The Super IPA Balancing Act

| October 18th, 2012 | No comments

There came a time in my life that I was deeply enamored with IPA’s. The more bitter the better. An American IPA is probably about as American as you can get. Loud and in your face with a giant floral aroma and a painfully bitter bite. Sadly, after trying countless IPAs, I began to get bored with the style. It seemed there were only so many ways to make an IPA. Nearly every IPA I had began to taste like the last IPA I had. Sure, there were my go-to IPAs that never let me down, but anything new that I tried, tasted too familiar.

Thankfully the good folks at the Alpine Beer Company came along and reminded me that while everyone can make an IPA, not everyone should make an IPA. An IPA is a balancing act of so many different elements. If all the different attributes of an IPA are in perfect balance, it is truly a work of art. Too many brewers strive for this perfection, but fall short.

When I first heard that New Belgium was collaborating with Alpine to make ‘Super IPA,’ I was disinterested. Just another double IPA, I thought. Then Armando introduced me to Alpine’s IPA, Duet. What an incredible beer, unlike anything that I’ve had before. Perfect balance of pine, citrus, and pineapple, with a perfect balance between the firm bitterness and malt backbone. After drinking Duet, I had been reminded of what a good IPA tastes like and was immediately looking forward to trying Super IPA.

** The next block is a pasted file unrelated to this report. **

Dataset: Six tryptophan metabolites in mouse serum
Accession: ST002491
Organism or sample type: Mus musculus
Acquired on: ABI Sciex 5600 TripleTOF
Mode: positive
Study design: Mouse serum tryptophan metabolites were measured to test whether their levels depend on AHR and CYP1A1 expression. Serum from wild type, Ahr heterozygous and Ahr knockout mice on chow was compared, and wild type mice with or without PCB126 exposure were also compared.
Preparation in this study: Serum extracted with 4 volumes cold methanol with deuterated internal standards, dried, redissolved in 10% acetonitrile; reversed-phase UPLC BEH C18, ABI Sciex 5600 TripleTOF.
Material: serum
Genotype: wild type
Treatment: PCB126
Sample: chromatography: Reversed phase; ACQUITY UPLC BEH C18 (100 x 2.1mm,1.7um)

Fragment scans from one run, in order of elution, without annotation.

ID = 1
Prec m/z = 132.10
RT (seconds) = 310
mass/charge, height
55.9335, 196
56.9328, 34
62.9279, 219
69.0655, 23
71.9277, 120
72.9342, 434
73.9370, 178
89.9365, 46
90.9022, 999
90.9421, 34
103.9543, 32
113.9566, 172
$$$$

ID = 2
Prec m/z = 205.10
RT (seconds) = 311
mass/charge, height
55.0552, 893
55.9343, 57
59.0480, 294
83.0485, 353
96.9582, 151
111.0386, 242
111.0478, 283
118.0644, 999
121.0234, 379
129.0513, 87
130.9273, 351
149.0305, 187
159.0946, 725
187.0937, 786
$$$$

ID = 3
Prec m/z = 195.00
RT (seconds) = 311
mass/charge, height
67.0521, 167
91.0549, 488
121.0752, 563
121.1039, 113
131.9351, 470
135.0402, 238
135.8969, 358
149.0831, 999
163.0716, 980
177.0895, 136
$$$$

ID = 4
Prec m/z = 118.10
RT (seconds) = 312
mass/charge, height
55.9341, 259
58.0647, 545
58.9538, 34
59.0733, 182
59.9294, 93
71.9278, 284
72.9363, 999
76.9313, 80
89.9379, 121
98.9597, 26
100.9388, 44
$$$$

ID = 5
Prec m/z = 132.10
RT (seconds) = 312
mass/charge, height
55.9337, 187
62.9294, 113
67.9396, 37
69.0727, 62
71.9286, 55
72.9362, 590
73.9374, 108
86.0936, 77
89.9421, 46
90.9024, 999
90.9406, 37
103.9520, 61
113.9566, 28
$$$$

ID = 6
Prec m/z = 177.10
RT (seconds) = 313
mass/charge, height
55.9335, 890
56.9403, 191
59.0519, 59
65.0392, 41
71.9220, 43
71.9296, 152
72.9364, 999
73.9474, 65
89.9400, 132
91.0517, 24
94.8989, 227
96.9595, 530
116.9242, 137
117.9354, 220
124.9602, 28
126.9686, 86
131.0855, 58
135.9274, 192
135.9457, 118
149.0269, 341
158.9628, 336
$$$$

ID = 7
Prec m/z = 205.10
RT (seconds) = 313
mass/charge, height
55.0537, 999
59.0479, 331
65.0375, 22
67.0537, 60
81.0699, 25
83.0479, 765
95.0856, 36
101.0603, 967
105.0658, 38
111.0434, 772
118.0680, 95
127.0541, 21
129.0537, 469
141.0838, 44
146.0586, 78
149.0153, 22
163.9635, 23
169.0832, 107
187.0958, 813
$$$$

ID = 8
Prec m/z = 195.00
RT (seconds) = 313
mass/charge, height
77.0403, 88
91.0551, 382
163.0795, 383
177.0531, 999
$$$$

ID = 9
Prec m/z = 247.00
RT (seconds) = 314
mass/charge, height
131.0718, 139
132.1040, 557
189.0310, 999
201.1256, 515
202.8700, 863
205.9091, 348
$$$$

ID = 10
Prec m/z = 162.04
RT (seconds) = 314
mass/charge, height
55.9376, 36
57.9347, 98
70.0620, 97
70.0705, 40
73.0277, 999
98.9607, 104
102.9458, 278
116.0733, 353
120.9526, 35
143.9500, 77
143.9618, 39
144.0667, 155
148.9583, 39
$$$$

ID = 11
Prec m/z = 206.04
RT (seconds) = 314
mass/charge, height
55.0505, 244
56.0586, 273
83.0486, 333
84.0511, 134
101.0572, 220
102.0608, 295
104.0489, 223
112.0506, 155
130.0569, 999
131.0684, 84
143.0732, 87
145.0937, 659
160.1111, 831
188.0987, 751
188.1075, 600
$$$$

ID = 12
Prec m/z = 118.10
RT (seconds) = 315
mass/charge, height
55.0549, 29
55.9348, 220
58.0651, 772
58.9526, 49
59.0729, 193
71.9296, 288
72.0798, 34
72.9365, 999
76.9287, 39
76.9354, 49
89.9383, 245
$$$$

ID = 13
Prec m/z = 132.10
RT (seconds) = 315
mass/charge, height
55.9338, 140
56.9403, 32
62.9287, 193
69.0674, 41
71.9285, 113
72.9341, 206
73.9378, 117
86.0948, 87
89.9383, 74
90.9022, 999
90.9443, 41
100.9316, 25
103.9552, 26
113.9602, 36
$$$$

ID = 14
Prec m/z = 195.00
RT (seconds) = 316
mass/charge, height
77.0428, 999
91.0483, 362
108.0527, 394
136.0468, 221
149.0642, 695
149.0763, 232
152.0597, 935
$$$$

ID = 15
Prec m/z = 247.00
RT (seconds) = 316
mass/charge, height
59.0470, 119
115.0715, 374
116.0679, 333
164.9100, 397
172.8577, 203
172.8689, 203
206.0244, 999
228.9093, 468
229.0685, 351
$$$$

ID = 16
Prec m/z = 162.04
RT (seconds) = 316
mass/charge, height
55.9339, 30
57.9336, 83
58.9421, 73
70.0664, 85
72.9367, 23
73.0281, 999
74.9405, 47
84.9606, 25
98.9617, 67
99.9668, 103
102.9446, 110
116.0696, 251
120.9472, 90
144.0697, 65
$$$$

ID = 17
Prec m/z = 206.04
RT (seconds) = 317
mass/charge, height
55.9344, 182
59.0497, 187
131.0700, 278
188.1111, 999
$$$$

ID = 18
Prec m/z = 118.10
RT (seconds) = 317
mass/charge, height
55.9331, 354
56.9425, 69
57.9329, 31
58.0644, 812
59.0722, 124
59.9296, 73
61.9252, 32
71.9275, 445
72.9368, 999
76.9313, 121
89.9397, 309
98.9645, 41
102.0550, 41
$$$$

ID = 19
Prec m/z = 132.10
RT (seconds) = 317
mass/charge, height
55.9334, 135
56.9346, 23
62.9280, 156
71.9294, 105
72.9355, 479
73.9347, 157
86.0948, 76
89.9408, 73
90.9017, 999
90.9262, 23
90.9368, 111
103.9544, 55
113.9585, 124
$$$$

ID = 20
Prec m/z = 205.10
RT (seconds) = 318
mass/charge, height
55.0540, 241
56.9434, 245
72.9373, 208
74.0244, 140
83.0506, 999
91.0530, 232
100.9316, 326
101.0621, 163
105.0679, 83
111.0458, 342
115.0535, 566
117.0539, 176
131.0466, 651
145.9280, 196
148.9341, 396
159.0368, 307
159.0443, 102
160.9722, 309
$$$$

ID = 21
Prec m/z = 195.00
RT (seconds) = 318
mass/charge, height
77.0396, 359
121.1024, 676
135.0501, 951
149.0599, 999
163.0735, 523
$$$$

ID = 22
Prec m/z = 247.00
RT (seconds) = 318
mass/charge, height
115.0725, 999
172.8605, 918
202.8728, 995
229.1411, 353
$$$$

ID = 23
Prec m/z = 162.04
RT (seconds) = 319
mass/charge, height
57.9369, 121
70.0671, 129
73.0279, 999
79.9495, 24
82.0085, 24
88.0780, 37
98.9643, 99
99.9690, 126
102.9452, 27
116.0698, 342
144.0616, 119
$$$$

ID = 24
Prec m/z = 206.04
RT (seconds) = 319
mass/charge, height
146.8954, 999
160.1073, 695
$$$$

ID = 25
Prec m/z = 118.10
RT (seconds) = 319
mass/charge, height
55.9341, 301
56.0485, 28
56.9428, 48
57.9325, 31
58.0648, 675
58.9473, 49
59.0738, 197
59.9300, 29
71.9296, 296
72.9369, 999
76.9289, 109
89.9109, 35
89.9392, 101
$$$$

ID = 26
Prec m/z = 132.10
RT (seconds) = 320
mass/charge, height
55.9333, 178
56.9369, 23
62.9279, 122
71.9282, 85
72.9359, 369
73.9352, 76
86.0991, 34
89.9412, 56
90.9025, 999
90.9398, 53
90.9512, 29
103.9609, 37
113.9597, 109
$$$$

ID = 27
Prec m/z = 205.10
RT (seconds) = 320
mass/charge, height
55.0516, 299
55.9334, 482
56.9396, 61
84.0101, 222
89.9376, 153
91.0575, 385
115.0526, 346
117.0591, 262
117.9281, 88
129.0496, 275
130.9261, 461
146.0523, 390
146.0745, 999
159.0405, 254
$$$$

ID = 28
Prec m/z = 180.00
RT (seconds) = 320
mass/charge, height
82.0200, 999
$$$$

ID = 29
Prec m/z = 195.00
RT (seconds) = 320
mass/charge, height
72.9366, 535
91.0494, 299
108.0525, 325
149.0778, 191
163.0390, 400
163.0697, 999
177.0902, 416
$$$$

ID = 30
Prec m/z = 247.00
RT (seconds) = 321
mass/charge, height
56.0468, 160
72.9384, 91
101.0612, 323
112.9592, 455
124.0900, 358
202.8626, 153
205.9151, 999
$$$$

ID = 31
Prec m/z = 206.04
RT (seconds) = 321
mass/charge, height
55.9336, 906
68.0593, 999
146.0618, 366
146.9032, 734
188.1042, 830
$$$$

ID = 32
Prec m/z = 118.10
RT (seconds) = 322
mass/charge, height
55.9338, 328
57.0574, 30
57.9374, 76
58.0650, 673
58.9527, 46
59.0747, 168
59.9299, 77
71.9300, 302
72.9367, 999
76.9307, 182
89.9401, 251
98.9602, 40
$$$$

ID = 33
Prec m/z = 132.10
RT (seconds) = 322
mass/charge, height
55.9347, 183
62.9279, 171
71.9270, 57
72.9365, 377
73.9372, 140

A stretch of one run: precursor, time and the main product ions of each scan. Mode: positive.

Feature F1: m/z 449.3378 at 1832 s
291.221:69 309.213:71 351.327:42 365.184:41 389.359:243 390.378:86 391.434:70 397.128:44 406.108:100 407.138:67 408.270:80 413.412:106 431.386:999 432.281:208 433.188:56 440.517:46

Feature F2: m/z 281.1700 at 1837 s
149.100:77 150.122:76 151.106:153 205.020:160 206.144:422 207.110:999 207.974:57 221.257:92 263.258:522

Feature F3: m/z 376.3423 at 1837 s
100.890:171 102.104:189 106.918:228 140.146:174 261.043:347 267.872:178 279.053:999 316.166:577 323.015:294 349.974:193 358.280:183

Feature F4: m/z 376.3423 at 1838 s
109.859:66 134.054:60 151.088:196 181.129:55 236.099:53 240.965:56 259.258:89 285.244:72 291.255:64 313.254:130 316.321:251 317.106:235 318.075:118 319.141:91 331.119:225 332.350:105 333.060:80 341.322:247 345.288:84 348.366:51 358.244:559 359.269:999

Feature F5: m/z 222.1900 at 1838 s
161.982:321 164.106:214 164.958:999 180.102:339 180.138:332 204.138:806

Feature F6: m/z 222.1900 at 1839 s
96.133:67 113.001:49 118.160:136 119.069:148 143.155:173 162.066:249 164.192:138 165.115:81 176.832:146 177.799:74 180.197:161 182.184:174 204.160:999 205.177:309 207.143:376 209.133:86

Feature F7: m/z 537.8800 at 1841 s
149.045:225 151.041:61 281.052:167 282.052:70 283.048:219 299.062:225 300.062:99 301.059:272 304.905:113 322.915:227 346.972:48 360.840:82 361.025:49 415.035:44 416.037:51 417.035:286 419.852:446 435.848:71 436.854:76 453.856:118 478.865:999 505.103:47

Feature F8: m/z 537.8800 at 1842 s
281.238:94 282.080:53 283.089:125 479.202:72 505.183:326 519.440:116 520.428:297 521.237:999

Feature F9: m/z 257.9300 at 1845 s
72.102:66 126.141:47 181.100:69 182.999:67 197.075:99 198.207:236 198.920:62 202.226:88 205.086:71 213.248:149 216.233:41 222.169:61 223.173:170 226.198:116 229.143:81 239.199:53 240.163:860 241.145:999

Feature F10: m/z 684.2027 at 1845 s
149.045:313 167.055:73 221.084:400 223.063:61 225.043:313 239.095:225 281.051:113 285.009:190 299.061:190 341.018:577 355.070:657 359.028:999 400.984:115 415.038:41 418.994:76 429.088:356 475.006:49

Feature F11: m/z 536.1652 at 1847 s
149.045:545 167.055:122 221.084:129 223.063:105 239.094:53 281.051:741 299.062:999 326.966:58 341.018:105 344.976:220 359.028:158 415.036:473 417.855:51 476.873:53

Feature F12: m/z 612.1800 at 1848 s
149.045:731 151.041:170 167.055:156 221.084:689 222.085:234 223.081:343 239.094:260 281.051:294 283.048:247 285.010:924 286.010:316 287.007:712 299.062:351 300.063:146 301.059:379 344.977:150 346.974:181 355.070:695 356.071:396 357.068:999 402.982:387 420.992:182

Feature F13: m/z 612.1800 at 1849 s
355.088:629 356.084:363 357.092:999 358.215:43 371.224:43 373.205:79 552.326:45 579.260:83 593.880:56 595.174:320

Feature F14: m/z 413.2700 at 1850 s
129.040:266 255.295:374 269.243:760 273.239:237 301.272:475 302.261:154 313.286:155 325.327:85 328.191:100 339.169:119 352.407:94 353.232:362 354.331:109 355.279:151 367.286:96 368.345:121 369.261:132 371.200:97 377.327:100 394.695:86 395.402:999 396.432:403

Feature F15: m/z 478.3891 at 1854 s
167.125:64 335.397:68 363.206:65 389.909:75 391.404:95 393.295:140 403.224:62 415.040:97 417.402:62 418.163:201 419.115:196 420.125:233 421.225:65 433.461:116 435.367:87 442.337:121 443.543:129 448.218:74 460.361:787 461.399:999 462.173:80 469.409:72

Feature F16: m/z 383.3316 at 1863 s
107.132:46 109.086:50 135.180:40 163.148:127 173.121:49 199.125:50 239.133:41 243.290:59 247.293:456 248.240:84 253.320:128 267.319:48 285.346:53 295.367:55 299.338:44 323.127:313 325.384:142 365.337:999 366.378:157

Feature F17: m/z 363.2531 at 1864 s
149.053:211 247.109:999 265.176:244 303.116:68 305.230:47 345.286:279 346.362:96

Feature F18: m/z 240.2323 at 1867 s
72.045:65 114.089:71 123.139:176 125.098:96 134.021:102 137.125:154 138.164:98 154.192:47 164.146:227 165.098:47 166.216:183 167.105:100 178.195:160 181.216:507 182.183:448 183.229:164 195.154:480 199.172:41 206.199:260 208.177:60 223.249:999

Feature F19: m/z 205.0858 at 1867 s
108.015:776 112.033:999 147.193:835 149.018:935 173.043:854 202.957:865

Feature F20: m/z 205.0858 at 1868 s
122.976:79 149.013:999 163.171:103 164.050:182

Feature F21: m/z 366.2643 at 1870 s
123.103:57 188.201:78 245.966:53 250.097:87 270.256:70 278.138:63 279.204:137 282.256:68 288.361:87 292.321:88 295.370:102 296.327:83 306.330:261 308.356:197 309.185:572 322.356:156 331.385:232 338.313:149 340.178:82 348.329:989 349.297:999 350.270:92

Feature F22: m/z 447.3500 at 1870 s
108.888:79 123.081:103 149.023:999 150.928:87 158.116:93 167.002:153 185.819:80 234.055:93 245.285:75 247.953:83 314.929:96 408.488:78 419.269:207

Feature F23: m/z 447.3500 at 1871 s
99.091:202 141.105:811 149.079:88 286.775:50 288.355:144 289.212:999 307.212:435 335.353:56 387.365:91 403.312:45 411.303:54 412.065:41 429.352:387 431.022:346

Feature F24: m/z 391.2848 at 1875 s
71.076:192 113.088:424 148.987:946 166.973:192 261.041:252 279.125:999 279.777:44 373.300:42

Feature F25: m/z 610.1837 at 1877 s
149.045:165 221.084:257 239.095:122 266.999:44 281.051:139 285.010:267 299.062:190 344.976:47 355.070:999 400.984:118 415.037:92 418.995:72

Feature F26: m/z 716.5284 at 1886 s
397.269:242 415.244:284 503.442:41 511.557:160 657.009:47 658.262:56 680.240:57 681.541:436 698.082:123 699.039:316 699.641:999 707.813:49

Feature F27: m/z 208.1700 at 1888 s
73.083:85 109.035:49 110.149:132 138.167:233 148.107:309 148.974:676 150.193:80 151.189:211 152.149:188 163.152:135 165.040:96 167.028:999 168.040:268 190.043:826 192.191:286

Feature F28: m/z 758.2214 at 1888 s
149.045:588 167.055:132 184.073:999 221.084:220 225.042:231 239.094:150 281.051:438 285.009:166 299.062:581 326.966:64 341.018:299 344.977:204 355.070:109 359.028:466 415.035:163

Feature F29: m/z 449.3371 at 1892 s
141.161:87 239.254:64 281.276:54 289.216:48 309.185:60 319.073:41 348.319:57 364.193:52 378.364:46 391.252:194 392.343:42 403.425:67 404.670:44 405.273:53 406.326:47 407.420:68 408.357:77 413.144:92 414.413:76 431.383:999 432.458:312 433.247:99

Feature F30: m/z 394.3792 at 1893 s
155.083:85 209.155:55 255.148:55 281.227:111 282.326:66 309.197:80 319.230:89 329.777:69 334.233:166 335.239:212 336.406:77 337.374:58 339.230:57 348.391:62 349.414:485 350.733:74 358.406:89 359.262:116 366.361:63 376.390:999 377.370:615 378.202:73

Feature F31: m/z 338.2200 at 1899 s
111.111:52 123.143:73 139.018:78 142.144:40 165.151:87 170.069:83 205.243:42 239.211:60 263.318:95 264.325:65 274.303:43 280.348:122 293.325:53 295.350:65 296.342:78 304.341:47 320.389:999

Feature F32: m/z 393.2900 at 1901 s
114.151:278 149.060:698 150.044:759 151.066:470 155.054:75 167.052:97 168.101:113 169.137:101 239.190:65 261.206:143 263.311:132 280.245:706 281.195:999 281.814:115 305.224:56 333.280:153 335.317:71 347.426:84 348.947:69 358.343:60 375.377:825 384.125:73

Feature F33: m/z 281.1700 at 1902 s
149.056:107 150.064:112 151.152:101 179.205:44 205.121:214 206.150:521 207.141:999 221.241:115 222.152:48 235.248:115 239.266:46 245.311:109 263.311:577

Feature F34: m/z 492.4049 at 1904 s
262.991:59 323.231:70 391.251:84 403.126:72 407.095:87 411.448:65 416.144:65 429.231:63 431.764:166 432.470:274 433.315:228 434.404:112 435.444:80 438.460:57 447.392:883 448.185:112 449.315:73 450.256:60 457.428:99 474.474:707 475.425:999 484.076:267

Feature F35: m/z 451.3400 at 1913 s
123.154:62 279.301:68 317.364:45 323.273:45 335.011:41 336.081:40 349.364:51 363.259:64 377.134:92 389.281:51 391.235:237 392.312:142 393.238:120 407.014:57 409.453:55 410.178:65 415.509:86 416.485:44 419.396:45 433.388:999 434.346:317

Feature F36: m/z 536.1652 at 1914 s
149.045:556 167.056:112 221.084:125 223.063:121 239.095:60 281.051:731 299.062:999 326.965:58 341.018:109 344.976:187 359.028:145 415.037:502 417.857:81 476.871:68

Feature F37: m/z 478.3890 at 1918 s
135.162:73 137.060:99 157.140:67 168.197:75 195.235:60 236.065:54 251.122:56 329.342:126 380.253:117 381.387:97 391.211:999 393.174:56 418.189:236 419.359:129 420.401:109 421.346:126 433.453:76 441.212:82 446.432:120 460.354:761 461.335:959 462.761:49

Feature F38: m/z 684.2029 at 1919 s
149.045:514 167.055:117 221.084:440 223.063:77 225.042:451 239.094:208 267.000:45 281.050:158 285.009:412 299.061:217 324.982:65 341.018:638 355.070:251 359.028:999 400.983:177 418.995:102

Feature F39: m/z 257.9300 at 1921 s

Thanks to our local New Belgium Ranger, Karl Herrera, I finally had the chance to try Super IPA.

Alpine and New Belgium are artists when it comes to formulating a perfectly balanced IPA. This beer clocks in at 9% alcohol by volume, so creating such a heavy beer, with all the proper IPA nuances is no easy feat.

First of all, there is an incredibly sweet, citrus, and fruity aroma coming off this beer. Mango, lemon, grapefruit zest, a little pineapple, altogether it kinda smells like Fruity Pebbles!
Considering the high alcohol content, it is a relatively light bodied beer, making this extremely drinkable. There is very little malt presence, but along with the light body, there is a nice bit of sweetness from the residual sugars. This sweetness balances the strong, piney bitterness that follows. The bitterness on this beer is amazing. While it’s not too overwhelming on the palate, the pine and citrus zest linger for quite a while in your sinuses, even after you swallow. The high alcohol content hides itself well, but it does give a little warmth in the aftertaste.

As I mentioned in the beginning, while everyone can make an IPA, not everyone should. This beer is an example of two breweries that should keep making IPAs.